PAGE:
1987 Gallie lecture. Quality control in surgical research: importance to the patient

Can J Surg. 1988 Mar;31(2):81-5.


One of the deficiencies in surgical scholarship is the rarity of timely, well-controlled research to evaluate new operative procedures. The invasive aspect of surgery makes randomized studies more difficult to initiate, and in studies with large numbers of participating surgeons, the impact of unsatisfactory surgical expertise (craftsmanship) is a major variable. In an effort to improve surgical research, the use of quality control data for early assessment of the effectiveness of the operative procedure is strongly recommended. Early postoperative studies of stimulated gastric acid secretion have led to improved surgical performance during trials of operations using vagotomy for control of peptic ulcer disease. Similar, early, quality control studies have been effective when investigating selective shunts for control of variceal bleeding; necessary data include shunt patency, portal perfusion of the liver and obliteration of major portoazygous collaterals. Failure to incorporate objective tests for surgical quality control can lead to erroneous assessment of operations. Carefully planned prospective studies of well-performed operations are urgently needed.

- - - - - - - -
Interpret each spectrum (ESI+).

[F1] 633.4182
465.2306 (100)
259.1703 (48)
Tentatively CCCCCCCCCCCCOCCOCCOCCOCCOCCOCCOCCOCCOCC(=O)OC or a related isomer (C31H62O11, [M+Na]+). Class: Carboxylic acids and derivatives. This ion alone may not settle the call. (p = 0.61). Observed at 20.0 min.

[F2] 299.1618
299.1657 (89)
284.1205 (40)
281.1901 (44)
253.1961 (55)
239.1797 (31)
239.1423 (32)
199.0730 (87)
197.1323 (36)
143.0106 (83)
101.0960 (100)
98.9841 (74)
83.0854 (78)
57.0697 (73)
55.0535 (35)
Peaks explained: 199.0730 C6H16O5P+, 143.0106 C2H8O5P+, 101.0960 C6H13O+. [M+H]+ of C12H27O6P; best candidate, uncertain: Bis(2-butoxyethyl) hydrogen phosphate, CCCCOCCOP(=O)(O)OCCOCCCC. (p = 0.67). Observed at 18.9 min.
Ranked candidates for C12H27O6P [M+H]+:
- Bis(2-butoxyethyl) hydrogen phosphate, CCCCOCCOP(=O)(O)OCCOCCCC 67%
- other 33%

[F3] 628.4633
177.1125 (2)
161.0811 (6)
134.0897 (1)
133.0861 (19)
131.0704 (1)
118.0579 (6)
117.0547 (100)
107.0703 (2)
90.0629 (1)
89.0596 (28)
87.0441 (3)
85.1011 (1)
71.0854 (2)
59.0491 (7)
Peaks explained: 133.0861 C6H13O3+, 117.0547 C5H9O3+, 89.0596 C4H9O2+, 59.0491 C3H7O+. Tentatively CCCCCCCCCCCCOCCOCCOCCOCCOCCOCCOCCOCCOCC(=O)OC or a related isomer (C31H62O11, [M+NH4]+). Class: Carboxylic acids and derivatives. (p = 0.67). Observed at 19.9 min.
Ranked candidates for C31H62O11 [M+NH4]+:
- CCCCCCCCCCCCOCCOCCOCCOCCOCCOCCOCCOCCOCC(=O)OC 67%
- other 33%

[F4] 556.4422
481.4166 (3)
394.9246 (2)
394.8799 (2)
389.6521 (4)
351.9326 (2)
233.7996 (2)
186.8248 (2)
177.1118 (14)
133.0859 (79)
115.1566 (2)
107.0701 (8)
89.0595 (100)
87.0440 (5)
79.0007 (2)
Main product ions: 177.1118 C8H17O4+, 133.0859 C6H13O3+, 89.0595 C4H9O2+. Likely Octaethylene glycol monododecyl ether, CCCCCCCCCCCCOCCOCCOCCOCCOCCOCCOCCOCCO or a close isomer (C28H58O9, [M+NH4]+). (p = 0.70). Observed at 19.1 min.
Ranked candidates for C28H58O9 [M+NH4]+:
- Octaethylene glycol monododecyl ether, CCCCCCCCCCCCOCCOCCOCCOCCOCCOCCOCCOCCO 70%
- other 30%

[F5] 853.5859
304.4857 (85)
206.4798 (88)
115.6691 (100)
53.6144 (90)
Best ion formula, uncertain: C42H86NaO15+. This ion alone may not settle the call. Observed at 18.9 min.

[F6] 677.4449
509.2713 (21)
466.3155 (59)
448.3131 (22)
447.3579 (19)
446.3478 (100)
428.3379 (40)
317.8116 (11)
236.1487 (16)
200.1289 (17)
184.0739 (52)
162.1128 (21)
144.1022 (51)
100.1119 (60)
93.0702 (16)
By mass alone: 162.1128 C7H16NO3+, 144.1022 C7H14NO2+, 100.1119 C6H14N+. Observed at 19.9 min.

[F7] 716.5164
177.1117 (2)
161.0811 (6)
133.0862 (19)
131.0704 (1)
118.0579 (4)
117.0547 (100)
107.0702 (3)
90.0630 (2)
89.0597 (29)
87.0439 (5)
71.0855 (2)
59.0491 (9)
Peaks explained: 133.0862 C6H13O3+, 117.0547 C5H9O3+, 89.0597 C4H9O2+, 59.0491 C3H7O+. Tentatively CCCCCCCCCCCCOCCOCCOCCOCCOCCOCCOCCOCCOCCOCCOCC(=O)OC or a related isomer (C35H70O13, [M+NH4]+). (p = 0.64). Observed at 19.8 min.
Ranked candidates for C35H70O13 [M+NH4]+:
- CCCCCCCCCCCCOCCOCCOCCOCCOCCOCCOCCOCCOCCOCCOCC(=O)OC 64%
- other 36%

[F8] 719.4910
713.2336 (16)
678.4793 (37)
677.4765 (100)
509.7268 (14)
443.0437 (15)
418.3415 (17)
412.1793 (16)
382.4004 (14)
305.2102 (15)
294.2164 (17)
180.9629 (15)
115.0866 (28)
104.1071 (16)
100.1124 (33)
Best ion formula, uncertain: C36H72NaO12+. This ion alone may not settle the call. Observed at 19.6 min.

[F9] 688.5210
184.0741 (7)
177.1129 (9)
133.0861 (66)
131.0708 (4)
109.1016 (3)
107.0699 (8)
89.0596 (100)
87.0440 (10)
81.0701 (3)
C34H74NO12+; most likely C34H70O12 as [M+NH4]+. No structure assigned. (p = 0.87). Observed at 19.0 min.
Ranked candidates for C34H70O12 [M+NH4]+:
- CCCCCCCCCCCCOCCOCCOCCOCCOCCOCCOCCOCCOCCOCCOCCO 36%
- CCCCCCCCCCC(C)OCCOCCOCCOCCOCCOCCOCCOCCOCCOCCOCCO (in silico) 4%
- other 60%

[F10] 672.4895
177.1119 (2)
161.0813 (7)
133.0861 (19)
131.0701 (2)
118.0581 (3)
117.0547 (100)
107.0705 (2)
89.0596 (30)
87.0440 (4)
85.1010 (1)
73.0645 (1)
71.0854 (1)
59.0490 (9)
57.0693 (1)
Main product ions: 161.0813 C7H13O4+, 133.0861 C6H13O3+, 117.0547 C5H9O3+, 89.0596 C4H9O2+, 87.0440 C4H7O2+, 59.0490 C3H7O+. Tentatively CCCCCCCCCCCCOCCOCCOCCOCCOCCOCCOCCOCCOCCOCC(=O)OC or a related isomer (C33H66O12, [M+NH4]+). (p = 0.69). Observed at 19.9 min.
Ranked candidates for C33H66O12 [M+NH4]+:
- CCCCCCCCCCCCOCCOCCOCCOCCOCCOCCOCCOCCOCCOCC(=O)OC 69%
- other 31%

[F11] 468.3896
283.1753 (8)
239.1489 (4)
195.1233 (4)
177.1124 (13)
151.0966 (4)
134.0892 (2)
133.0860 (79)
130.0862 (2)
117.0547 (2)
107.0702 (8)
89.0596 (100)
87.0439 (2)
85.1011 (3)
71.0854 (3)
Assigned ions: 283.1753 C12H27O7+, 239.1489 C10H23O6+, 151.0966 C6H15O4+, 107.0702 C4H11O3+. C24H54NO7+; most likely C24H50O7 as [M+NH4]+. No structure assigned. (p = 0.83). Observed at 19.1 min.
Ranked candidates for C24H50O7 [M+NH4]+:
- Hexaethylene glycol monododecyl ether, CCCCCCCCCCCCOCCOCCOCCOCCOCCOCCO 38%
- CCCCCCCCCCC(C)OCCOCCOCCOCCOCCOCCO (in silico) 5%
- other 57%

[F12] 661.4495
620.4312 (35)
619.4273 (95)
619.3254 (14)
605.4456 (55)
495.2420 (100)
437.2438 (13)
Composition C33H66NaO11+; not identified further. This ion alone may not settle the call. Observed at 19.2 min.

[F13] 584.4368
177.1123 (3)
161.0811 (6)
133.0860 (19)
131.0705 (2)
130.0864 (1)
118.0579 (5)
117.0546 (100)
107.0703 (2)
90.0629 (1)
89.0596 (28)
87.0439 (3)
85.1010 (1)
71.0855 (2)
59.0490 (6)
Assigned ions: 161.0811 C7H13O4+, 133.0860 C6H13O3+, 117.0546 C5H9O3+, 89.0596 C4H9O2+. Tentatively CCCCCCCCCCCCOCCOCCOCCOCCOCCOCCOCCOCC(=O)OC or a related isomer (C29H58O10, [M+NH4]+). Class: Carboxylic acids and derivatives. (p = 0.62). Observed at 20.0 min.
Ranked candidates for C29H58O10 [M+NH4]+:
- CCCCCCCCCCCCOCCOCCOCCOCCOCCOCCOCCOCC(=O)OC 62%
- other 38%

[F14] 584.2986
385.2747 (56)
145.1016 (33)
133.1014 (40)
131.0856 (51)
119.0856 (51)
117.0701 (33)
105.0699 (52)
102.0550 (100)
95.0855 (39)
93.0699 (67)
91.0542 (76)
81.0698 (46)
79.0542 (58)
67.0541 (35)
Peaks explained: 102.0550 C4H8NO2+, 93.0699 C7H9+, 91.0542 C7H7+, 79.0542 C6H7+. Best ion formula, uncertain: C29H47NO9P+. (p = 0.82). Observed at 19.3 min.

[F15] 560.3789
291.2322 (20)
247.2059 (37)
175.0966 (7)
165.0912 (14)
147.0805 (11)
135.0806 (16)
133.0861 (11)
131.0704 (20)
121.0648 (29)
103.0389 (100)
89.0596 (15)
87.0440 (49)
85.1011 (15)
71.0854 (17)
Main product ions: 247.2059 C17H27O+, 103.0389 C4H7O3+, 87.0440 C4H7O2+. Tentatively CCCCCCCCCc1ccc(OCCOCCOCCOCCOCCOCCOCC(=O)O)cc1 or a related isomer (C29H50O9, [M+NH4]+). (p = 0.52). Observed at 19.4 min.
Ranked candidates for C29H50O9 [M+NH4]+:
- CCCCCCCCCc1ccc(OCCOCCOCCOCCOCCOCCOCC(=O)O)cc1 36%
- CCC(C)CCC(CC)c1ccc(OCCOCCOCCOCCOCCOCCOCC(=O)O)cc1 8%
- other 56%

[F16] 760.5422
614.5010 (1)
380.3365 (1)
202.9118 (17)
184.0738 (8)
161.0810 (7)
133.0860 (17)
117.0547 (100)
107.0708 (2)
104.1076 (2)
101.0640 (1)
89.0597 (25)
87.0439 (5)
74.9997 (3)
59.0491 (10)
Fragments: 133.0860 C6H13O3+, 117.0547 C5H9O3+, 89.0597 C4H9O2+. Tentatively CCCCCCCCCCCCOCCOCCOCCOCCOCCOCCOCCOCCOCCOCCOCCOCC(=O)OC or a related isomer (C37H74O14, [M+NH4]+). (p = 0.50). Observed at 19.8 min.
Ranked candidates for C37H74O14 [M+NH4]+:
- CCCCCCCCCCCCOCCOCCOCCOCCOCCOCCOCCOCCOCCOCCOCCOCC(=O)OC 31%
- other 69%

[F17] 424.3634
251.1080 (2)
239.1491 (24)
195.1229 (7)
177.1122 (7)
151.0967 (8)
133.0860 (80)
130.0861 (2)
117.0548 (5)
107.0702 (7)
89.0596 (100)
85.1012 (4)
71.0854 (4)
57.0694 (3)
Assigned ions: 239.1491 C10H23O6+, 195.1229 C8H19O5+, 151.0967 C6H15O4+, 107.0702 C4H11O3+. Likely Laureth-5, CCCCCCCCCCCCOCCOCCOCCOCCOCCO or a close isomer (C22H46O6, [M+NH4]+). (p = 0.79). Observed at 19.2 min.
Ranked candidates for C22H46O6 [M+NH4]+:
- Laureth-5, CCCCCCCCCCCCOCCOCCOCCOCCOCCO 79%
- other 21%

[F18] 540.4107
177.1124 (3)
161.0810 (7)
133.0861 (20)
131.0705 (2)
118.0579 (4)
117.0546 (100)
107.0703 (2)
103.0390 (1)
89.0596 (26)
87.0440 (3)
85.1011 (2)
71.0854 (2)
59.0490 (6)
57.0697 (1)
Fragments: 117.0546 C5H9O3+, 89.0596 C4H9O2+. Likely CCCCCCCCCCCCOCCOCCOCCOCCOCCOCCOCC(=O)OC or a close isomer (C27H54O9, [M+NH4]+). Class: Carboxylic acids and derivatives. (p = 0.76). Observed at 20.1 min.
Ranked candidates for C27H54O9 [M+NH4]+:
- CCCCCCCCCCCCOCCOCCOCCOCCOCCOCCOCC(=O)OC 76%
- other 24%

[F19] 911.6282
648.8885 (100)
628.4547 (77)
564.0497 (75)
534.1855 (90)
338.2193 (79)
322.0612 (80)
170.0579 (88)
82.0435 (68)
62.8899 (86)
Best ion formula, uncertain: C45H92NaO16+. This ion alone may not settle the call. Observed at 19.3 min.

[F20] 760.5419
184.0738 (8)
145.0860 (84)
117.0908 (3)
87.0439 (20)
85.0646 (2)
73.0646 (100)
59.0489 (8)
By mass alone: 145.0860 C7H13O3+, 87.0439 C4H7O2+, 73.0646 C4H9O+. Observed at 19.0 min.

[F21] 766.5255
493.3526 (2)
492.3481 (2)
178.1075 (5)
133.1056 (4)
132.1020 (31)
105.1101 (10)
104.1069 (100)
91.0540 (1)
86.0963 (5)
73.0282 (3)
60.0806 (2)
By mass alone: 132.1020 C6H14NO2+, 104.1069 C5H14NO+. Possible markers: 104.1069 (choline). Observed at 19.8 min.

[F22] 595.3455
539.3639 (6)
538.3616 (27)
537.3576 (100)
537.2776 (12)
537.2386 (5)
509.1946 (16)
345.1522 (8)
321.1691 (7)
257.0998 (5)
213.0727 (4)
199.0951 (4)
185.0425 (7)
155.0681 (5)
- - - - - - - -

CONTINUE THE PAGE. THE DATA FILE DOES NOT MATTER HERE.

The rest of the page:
MeSH terms

  • Clinical Trials as Topic*
  • Ethics, Medical
  • Humans
  • Placebos
  • Quality Control*
  • Random Allocation
  • Research Design
  • Surgical Procedures, Operative*


  • Placebos